• The flange of H Beam is widened, and the inner and outer surfaces are usually parallel, which makes it easier to connect with other components using high-strength bolts. Its size constitutes a reasonable series with complete models, which is convenient for design and selection. (Except I Beam for crane beams)

Note: China’s national standard for hot-rolled H-beams (GB/T11263-1998) divides H-beams into three categories: narrow flange, wide flange and steel pile. Their codes are hz, hk and hu respectively. Narrow flange H-shaped steel is suitable for beams or compression-bending members, while wide-flange H-shaped steel and H-shaped steel piles are suitable for axial compression members or compression-bending members. Under the premise of equal weight, the I beam’s W, Ix, and Iy are not as good as the H beam.(W: Section modulus, representing the bending resistance of the section; Ix – Moment of inertia of an area about the X-axis; Iy – Moment of inertia of an area about the Y-axis.)

Regarding weight, here we provide weight calculator for 5 types of steel beams: IPN Beams | IPE Beams | HEA Beams | HEB Beams | HEM Beams

Bending Coefficient

When the unit length sectional mass is the same, the I-shaped steel beam has a larger bending resistance coefficient in the X-X direction and a smaller bending resistance coefficient in the Y-Y direction. This is because, with the same unit length mass, the two have basically the same cross-sectional area, but the height of the I-shaped steel beam is greater than that of the H-shaped steel beam, and the width must be correspondingly reduced. Therefore, the I-shaped steel beam has a stronger ability to resist bending forces in the vertical direction, but is weaker against bending forces in the horizontal direction compared to the H-shaped steel beam, which has a reduced height and increased width.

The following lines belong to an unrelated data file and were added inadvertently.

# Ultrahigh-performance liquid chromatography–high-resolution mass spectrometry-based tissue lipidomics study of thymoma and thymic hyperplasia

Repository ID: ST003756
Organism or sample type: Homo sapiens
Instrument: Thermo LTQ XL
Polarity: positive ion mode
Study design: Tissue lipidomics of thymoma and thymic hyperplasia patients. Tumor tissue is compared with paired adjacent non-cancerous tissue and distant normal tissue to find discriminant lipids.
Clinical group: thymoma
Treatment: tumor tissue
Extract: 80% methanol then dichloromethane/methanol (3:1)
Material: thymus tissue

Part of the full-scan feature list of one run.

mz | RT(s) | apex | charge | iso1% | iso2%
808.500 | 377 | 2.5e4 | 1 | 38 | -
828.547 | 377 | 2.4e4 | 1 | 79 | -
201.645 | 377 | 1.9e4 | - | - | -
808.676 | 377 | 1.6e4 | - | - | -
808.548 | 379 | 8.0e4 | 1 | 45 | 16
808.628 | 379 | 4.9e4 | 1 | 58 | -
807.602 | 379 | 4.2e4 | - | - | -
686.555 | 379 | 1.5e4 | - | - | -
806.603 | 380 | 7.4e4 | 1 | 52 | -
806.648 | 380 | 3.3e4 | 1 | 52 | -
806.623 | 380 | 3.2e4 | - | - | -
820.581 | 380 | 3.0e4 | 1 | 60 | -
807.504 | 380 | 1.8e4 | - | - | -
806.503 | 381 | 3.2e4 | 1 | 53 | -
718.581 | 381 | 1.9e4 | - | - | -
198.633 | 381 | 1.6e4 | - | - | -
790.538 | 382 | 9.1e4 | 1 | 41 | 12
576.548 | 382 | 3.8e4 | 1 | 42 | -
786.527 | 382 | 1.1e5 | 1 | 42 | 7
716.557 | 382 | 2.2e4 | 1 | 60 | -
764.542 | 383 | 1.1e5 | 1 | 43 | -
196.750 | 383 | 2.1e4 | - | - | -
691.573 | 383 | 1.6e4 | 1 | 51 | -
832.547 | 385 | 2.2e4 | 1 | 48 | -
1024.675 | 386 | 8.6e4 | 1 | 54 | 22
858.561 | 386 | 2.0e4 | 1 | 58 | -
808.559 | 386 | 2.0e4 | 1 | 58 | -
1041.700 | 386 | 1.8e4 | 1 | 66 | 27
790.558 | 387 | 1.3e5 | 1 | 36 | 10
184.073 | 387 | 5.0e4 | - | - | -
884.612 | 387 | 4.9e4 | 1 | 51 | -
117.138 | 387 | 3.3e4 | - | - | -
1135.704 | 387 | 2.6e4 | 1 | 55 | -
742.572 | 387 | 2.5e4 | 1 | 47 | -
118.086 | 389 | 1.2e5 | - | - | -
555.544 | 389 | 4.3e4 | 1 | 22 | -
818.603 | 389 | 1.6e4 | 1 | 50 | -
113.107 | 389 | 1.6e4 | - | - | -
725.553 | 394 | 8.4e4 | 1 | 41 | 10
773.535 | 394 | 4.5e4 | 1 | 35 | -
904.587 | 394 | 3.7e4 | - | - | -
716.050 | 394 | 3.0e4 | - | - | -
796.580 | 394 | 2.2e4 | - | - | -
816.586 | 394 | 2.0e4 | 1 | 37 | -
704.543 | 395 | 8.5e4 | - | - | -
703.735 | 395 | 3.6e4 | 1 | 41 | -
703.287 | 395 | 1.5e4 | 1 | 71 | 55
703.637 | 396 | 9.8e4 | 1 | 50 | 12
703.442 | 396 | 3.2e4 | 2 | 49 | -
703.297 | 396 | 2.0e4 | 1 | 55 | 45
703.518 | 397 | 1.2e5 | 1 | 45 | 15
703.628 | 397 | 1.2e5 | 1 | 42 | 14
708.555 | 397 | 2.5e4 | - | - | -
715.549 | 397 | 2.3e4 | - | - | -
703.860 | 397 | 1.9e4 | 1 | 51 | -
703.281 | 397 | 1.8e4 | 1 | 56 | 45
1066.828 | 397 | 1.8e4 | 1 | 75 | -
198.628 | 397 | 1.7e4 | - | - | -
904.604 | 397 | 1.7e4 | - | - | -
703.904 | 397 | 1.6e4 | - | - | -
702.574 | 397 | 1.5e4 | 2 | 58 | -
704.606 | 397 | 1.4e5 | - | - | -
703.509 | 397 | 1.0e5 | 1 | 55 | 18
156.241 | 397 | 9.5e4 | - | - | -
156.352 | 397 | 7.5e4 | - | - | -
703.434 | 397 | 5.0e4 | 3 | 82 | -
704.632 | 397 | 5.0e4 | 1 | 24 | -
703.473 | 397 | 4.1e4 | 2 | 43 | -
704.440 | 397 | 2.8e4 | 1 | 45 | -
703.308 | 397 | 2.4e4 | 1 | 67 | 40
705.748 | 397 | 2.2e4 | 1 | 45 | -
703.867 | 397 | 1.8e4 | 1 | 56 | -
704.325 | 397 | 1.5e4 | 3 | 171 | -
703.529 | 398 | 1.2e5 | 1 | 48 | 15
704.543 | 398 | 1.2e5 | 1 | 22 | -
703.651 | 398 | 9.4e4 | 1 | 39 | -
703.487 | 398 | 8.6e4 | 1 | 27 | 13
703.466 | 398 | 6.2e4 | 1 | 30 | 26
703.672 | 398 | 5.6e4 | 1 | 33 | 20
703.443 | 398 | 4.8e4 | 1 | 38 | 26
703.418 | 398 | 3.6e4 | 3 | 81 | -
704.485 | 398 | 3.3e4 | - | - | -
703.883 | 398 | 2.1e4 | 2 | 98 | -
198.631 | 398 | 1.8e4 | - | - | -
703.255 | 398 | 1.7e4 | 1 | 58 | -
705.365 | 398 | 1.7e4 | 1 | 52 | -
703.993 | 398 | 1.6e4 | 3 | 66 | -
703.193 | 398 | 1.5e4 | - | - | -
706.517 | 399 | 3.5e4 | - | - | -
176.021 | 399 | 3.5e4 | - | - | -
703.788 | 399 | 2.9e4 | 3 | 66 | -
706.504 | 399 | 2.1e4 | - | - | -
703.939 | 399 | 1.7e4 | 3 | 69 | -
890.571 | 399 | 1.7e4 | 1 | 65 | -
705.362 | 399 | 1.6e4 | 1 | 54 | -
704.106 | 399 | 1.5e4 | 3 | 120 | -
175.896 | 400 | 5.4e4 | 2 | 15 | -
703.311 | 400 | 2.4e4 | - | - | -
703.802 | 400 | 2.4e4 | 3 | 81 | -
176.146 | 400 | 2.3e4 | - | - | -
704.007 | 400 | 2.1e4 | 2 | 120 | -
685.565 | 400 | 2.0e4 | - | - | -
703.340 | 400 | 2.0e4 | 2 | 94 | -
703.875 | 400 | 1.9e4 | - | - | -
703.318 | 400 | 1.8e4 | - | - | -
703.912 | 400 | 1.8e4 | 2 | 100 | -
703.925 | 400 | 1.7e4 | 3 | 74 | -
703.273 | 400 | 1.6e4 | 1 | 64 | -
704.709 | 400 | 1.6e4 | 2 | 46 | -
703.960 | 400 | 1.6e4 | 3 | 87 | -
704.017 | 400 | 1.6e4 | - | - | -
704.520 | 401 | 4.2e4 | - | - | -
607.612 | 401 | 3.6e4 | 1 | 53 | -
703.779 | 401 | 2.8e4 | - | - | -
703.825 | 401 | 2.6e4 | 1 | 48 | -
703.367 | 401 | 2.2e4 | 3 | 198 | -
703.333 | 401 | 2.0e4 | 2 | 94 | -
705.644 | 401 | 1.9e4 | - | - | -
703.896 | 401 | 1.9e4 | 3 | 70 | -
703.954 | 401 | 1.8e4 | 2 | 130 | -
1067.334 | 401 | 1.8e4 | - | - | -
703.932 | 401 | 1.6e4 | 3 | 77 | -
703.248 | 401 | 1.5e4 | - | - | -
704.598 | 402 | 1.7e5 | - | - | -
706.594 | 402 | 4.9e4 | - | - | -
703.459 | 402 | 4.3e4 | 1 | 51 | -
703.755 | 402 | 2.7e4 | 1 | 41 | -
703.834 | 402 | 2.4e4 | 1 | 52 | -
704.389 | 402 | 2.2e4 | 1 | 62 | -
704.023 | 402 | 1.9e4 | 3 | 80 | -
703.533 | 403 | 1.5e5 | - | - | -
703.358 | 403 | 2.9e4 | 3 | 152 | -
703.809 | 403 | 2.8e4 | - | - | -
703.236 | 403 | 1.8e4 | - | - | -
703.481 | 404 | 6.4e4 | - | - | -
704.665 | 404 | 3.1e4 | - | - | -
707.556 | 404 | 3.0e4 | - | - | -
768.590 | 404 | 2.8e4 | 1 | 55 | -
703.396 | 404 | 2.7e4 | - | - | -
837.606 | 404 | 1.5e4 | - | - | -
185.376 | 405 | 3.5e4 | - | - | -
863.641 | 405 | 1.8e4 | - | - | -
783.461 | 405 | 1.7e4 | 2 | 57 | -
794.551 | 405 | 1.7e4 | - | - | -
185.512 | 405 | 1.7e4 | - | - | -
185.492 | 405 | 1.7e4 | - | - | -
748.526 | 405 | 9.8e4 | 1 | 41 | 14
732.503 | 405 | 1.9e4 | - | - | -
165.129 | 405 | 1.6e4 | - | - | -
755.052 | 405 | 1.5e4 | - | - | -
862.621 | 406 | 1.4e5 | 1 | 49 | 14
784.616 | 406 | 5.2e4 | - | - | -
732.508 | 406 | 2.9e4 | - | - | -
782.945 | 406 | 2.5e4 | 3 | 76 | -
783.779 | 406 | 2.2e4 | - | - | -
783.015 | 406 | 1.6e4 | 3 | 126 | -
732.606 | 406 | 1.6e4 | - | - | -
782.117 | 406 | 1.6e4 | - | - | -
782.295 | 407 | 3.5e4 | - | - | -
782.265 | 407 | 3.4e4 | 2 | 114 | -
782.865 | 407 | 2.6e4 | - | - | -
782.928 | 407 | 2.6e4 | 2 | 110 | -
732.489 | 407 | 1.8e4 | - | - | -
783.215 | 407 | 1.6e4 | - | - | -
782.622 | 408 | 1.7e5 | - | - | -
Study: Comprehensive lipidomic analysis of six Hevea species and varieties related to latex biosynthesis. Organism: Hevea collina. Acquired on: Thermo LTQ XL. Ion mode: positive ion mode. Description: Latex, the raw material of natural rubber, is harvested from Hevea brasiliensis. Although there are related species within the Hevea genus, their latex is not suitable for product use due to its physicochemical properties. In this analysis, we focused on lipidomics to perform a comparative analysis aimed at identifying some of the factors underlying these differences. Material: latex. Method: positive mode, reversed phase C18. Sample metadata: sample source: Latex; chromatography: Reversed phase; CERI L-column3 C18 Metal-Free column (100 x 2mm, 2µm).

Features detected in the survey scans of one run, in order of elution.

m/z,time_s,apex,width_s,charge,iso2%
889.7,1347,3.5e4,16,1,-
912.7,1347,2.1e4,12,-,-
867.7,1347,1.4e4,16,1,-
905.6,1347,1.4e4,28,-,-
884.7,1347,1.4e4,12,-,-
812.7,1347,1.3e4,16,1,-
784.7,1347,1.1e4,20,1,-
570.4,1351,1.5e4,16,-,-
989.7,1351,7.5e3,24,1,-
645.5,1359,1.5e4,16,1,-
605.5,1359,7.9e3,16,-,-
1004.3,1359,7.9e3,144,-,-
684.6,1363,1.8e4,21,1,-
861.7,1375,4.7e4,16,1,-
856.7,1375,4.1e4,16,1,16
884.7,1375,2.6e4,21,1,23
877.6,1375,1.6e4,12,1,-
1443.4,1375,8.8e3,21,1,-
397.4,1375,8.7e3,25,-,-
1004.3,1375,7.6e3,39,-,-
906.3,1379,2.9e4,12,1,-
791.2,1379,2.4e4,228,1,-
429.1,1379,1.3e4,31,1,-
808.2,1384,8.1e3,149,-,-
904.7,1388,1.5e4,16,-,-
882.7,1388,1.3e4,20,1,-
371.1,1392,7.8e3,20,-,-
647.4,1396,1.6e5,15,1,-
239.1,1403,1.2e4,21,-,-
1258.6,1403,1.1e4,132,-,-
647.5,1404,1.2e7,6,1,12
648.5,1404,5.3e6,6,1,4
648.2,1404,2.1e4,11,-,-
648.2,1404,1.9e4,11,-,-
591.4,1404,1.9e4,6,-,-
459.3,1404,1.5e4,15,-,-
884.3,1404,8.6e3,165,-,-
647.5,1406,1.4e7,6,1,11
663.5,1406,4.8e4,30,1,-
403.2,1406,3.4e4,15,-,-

Moment of Inertia in An Area

The moment of inertia of an area: The moment of inertia of the I-shaped steel beam in the X-X direction is definitely larger than that of the H-shaped steel beam. When the cross-sectional area of the two is the same, it is apparent that the radius around the X-X axis of the I-shaped steel beam is larger than that of the H-shaped steel beam. Since the moment of inertia is proportional to the square of the distance, the moment of inertia is larger for the I-shaped steel beam in the X-X direction. On the Y-Y axis, the H-shaped steel beam is widened, resulting in a greater distance compared to the I-shaped steel beam, hence the moment of inertia is larger for the H-shaped steel beam in the Y-Y direction.

H Beam and I Beam Bending Methods

There are three bending methods for H beams and I beams Weak Axis, Strong Axis, and Off-axis Bending/Rolling.

H Beam and I Beam Bending Methods
H Beam and I Beam Bending Methods

Strong axis bending or rolling is the “hard way” of bending or rolling. Weak axis bending or rolling is “easy way” bending or rolling.